The Ruth Hart Jessee Strange Award for 2009 goes to Mr. William Chamberlain, 5th grade teacher in Noel, Missouri. "Mr. C" plays a critical role in encouraging teachers and students from around the world to do many important things:
1. To collaborate. See, for example the excellent blog At The Teachers Desk that the collaborative team, of which Mr. C is a central part, publishes on a regular basis.
2. To reflect. Mr. C has his students reflect on their learning in short video clips. You can see and hear his students regular on his class blog, Mr. C's Class Blog.
3. To interact with the world. Australia, New Zealand, England, Missouri, North Carolina, even Alabama are part of Mr.C's world, and the world of his students.
4. To experiment. Until late March of this year I had never heard of Mr. C. Several of my students, assigned to locate teachers throughout the world who used blogs in their classrooms found his class blog. One left a comment on the blog. Mr. C, through a bit of detective work, located the student who had left that comment and made a comment on her blog. I saw that comment and thought that all my students should see it so I repeated it on the class blog and informed Mr. C I had done so. That started his teaching me. "John, you've got to use Twitter!" Mr. C tells me. "Ugh," I thought. Again, "Try it John." So I did, making Twitter a spontaneous joint learning assignment with my students. It has been a long time since I have learned so much in so short a time.
5. To share. Time, resources, ideas, information, comments on blogs. Mr. C spends much of his time sharing. We all benefit and should follow his example! See especially his Twitter #comments4kids undertaking . Mr. C is joined in this effort by many other teachers around the world including Jarrod Lamshed of Adelaide, Australia who created this wiki.
6. To learn. Just read his blogs, follow him on Twitter (@wmchamberlain). You will then know what I mean by his devotion to, and excitement in learning!
A cash award of $ 250 has been sent to the Noel Elementary School for use by Mr. Chamberlain as he sees fit in the furtherance of his teaching profession.
Ruth Hart Jessee Strange Award
This award is to be given annually in memory of my mother, Ruth Hart Jessee Strange. Mother was born and raised just outside of Kansas City in and around Liberty, Missouri. She was graduated from William Jewell College in 1927. She taught school in several Missouri communities and later became the secretary to the President of Kansas City Power and Light Company. After raising me and my sister, Catharine Hart Strange Stewart of Indianapolis, Indiana, Mother returned to work as Special Assistant to Dr. J. Willis Hurst, then Chair of the Department of Medicine at Emory University and the cardiologist of President Lyndon Johnson. Mother was the recipient of the William Jewell College Citation of Achievement, the highest award bestowed on an alumnus by William Jewell, in 1970. Her brother, Randall Smith Jessee had received the same award in 1956 and her sister, Mary Margaret Jessee Mayfield had received the award in 1948. Not many families have an entire generation who have received such awards from their alma mater!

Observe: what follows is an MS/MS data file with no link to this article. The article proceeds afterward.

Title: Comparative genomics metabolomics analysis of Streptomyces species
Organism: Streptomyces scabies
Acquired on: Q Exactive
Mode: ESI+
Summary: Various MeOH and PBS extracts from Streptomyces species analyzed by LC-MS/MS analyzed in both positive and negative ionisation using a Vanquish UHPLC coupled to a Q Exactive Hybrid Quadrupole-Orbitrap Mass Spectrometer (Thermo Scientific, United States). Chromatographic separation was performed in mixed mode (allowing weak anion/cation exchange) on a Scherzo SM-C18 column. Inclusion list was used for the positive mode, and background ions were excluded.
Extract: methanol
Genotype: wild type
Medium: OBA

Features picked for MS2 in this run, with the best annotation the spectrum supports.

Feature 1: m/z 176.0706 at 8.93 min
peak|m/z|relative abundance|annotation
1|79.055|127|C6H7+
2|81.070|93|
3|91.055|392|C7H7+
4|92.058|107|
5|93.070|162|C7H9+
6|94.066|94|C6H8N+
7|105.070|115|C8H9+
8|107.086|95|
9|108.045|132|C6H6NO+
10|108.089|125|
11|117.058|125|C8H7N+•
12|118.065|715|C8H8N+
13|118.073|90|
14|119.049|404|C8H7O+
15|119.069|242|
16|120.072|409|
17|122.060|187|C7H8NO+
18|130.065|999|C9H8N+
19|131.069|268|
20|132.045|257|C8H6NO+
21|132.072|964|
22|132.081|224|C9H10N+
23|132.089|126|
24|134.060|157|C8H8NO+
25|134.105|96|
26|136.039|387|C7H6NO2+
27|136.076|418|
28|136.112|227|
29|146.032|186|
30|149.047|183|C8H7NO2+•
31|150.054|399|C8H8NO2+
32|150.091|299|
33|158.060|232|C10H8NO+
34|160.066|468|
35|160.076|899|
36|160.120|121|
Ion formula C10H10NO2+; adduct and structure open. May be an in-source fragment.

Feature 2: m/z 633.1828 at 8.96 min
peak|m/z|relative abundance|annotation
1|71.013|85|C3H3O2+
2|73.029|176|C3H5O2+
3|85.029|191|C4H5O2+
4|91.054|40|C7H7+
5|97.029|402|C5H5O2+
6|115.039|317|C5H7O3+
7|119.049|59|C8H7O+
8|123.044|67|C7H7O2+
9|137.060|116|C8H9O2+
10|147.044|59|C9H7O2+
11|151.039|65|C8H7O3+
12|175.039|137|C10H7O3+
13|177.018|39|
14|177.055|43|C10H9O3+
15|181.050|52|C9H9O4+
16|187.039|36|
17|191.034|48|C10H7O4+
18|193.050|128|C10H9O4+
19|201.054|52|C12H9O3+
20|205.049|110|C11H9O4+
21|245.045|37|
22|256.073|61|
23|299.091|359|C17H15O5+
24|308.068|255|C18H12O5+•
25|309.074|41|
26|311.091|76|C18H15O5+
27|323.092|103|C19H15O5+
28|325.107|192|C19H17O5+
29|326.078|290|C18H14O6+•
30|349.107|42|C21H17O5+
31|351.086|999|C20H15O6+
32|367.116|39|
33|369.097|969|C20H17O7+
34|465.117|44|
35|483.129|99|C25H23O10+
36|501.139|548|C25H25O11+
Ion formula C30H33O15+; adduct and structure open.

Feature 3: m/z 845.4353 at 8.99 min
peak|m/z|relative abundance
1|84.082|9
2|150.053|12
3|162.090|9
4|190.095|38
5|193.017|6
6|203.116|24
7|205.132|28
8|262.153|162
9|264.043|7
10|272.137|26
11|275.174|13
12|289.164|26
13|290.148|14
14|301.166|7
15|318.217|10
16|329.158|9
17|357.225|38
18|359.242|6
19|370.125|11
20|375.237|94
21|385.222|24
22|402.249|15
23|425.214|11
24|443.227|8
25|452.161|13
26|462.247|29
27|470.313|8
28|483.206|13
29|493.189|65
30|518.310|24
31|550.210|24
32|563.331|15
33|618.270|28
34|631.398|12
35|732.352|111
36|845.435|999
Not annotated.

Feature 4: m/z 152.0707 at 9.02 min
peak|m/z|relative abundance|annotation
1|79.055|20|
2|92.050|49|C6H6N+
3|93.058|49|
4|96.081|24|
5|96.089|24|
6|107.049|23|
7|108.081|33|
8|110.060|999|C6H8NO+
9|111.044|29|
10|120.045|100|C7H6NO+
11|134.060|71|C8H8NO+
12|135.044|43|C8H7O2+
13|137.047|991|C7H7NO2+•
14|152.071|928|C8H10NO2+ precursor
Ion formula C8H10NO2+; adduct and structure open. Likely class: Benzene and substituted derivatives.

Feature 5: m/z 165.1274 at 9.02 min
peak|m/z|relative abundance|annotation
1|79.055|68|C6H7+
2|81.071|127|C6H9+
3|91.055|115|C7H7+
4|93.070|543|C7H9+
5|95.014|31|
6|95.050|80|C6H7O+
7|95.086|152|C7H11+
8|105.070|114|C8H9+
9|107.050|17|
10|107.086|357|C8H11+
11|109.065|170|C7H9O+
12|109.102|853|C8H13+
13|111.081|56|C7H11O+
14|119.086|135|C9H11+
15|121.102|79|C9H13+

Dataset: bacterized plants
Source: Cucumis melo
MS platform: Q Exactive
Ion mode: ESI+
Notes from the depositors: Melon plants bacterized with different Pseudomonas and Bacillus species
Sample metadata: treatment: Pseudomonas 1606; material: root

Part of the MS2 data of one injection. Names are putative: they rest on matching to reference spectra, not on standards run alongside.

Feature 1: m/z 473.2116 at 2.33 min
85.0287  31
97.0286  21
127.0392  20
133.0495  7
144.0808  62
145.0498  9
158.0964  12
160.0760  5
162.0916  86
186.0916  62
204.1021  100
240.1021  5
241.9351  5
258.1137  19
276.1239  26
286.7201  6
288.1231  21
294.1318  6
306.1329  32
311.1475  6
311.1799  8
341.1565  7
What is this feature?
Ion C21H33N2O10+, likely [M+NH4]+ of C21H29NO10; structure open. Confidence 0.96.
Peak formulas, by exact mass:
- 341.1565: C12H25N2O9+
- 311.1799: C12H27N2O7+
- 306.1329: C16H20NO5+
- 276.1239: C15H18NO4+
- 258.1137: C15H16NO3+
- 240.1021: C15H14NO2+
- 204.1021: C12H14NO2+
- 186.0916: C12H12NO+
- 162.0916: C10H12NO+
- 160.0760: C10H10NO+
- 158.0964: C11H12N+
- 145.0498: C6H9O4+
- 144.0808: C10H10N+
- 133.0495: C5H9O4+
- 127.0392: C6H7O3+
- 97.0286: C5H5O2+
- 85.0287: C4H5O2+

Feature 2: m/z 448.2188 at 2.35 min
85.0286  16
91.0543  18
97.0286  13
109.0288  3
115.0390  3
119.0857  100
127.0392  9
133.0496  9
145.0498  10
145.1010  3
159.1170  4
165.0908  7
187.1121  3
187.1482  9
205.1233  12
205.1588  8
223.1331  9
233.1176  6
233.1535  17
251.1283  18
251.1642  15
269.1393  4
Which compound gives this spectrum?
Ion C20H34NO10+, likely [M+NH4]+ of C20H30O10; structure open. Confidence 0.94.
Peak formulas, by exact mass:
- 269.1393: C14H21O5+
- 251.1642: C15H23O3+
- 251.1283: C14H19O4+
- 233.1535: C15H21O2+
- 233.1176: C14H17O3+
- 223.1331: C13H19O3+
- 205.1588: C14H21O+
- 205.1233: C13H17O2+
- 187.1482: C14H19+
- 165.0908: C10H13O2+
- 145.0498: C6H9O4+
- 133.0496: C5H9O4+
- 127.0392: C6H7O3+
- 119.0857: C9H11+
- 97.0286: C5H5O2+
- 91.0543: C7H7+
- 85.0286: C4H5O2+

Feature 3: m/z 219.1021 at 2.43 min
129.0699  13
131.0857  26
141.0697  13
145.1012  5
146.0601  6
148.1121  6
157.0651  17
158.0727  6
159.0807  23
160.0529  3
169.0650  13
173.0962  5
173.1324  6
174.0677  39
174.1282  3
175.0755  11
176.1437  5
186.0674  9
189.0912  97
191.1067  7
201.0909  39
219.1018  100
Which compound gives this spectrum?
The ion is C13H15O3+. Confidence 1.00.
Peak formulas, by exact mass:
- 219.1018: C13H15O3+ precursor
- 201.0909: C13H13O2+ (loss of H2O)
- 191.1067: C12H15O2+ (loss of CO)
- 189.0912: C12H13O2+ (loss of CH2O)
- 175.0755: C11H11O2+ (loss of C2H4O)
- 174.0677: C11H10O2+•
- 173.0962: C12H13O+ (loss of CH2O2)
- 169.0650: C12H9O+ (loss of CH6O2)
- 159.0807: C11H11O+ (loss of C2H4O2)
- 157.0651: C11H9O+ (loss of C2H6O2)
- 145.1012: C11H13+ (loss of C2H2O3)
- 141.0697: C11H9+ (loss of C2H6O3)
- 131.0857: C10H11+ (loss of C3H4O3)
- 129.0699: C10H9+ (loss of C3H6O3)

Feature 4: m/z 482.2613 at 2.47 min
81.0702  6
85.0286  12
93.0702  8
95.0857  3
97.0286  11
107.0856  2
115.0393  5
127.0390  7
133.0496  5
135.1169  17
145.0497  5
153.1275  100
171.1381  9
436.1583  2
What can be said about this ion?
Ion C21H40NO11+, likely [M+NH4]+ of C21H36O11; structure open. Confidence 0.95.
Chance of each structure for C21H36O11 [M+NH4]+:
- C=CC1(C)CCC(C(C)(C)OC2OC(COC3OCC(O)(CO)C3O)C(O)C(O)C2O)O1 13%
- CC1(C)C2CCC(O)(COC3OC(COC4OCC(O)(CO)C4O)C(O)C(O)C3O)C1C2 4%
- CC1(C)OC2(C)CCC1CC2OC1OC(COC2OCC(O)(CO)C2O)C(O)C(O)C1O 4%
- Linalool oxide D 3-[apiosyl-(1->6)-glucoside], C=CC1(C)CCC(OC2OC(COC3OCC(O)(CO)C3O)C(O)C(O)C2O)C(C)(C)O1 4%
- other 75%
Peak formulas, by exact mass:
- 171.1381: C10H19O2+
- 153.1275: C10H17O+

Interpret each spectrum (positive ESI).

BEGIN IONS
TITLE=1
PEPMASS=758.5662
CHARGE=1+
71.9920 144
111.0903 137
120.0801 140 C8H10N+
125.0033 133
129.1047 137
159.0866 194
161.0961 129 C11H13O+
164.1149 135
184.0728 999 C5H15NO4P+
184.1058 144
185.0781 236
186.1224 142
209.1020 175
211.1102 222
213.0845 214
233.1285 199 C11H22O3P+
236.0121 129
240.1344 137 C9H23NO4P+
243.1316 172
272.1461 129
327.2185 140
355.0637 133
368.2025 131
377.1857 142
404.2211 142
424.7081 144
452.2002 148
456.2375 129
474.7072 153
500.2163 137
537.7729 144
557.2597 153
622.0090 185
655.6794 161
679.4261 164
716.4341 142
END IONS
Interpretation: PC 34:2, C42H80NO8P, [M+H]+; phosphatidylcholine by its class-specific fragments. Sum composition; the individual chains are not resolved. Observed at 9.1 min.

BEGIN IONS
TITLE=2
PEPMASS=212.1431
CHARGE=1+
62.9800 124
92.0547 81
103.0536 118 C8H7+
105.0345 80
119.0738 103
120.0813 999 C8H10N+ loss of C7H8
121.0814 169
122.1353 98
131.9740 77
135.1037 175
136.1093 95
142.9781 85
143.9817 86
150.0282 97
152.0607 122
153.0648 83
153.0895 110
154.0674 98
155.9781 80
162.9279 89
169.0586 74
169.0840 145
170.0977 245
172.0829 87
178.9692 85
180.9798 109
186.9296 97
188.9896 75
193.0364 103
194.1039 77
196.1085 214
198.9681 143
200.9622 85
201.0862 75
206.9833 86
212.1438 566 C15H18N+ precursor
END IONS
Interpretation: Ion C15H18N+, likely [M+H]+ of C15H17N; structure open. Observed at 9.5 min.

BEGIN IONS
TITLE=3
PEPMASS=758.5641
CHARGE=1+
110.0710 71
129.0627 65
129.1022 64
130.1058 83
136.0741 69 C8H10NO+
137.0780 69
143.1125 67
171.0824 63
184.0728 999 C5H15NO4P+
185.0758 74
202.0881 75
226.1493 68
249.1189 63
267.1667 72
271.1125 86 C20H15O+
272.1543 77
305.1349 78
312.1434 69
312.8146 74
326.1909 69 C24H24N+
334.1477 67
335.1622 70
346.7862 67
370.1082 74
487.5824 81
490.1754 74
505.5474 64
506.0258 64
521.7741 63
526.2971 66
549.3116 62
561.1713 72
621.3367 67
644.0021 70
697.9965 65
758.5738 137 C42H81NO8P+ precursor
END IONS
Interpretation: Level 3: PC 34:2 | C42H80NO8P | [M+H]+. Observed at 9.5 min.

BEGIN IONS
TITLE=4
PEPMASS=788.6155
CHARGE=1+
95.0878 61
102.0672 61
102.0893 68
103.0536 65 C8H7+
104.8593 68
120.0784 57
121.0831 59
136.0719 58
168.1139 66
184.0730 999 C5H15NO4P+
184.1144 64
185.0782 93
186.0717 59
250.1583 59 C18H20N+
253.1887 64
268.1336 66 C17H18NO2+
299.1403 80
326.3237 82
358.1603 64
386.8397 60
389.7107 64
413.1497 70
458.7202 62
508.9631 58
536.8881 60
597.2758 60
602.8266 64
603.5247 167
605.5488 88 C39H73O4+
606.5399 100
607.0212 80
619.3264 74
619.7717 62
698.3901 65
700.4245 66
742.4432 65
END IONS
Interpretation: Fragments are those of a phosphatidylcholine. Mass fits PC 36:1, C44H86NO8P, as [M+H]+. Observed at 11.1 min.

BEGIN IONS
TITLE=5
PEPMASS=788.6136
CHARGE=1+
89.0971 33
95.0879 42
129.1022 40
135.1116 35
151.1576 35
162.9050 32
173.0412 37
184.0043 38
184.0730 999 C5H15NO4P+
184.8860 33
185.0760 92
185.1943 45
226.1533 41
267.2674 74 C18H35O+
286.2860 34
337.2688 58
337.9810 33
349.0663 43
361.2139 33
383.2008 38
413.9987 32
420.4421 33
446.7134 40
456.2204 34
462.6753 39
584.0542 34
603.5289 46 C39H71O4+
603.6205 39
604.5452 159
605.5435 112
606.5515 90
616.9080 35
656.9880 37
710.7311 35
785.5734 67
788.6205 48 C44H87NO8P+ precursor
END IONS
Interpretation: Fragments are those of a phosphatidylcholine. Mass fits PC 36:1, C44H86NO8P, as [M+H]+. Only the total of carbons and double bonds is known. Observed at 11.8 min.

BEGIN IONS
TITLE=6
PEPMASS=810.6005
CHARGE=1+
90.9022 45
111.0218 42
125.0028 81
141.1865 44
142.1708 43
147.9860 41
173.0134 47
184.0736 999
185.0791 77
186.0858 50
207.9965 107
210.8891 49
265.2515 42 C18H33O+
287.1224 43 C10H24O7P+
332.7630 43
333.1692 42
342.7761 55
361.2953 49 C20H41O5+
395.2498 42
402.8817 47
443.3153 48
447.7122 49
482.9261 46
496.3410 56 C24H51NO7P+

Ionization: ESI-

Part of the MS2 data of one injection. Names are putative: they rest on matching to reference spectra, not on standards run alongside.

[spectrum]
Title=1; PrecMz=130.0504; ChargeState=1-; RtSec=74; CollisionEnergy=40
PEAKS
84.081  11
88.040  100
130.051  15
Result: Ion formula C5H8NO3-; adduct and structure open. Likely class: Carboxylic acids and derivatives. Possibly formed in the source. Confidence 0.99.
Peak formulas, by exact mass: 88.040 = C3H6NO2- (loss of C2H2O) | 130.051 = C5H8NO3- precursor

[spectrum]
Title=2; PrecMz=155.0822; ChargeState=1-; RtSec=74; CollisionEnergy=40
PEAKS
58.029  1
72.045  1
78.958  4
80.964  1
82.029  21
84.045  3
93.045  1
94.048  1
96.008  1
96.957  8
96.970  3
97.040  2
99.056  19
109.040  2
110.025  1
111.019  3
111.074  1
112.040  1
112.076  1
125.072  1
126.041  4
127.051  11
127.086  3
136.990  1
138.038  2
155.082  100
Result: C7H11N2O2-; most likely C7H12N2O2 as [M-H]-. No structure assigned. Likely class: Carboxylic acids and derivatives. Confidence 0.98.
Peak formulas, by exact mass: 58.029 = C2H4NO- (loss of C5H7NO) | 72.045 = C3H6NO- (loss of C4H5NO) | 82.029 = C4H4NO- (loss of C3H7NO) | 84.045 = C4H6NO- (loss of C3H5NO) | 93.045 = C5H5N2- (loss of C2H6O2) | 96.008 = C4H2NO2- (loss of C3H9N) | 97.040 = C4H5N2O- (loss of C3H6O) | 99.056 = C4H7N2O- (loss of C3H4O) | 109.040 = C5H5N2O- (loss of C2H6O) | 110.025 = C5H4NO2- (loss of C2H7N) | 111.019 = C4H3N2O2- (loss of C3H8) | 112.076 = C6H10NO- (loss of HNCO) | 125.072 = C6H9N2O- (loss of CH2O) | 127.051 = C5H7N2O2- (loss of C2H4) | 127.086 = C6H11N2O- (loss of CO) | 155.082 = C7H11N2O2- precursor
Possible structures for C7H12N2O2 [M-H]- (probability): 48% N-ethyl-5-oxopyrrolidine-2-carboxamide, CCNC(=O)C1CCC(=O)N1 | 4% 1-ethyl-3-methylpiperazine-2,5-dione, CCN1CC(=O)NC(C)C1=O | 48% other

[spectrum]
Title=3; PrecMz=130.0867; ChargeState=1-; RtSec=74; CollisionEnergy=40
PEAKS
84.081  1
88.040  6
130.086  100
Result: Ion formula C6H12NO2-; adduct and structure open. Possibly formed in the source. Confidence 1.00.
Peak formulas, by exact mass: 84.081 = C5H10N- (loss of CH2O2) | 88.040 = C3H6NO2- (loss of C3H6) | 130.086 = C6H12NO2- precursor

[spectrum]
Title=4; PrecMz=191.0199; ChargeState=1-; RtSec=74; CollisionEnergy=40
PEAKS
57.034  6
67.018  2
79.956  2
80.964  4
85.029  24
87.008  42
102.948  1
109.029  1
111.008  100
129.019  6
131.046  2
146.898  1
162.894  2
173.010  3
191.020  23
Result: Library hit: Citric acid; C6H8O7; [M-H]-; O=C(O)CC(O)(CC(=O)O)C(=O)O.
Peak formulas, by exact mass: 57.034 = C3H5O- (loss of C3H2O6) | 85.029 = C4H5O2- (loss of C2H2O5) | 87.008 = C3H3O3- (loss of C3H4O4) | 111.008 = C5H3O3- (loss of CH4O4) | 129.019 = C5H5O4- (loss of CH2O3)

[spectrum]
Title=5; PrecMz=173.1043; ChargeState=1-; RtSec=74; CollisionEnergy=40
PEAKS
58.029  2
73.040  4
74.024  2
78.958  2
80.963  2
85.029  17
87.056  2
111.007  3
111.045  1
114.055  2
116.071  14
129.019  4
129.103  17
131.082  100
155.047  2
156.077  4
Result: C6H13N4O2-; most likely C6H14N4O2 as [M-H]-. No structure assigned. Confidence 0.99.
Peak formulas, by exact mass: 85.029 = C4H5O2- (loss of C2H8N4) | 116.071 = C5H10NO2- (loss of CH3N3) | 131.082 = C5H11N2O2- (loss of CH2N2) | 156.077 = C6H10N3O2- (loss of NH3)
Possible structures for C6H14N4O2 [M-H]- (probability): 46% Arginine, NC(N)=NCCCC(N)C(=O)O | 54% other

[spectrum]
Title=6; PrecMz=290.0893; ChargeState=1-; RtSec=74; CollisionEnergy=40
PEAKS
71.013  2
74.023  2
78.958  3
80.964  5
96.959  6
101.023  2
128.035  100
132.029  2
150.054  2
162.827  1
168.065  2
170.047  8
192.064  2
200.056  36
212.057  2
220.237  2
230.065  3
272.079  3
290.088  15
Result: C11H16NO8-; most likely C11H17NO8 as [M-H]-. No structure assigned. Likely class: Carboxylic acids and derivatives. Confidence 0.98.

The Hadley Harrington Strange Award
This award is to be given annually in memory of my father, Hadley Harrington Strange. My father did not graduate from college, nor even high school. The depression of the thirties! He worked in a tobacco factory instead of finishing high school. He had a job! It did not pay much, but it helped a bit in keeping food on the table. Later he was a "Reveneur," chasing moonshiners through the mountains of Kentucky and Tennessee. He then ran a filling station and garage in Newport, Tennessee. At my mother's insistence, so that my sister and I could go to "good" high schools, my father went back to work for the Internal Revenue Service, later becoming head of the Inspection Service for the southeastern region of the United States. He was a phenomenal story teller and teacher. Bridge, poker, fishing, marksmanship, detective work, solving riddles and puzzles were the primary subjects that he taught. He loved learning, and loved sharing that enthusiasm will everyone he encountered. Beginners welcome. And experts too!